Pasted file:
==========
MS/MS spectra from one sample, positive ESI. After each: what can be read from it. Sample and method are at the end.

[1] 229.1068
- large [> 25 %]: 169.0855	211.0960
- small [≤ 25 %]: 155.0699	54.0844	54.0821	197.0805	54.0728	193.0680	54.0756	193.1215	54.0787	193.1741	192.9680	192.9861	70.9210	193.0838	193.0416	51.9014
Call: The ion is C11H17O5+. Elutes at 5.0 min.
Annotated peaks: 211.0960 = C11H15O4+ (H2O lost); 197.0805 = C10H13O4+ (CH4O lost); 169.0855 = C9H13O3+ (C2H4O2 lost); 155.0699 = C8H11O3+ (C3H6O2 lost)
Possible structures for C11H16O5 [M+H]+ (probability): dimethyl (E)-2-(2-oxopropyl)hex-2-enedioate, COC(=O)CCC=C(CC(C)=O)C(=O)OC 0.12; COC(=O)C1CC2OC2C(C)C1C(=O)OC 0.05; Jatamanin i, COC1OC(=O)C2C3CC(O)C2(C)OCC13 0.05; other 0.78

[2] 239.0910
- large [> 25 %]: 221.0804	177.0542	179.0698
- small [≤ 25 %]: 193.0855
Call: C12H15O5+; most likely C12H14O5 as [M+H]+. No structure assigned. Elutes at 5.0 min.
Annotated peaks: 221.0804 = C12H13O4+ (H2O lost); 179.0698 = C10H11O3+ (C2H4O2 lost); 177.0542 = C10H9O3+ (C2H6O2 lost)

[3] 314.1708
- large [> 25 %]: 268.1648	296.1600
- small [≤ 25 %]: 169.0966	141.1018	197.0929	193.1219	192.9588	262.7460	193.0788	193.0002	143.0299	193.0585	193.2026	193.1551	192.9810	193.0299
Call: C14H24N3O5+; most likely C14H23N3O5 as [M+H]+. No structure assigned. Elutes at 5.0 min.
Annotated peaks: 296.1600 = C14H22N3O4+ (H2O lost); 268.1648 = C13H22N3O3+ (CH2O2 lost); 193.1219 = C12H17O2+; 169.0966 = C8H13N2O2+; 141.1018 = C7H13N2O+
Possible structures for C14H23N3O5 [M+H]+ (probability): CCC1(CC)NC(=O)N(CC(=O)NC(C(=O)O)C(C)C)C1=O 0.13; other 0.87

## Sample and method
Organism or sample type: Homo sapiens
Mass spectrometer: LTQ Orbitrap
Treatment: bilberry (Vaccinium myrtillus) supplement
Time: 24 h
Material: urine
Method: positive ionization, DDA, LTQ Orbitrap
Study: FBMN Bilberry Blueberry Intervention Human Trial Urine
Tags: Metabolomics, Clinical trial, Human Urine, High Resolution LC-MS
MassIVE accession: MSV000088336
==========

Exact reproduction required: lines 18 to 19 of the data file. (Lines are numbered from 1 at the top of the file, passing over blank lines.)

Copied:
Possible structures for C14H23N3O5 [M+H]+ (probability): CCC1(CC)NC(=O)N(CC(=O)NC(C(=O)O)C(C)C)C1=O 0.13; other 0.87

## Sample and method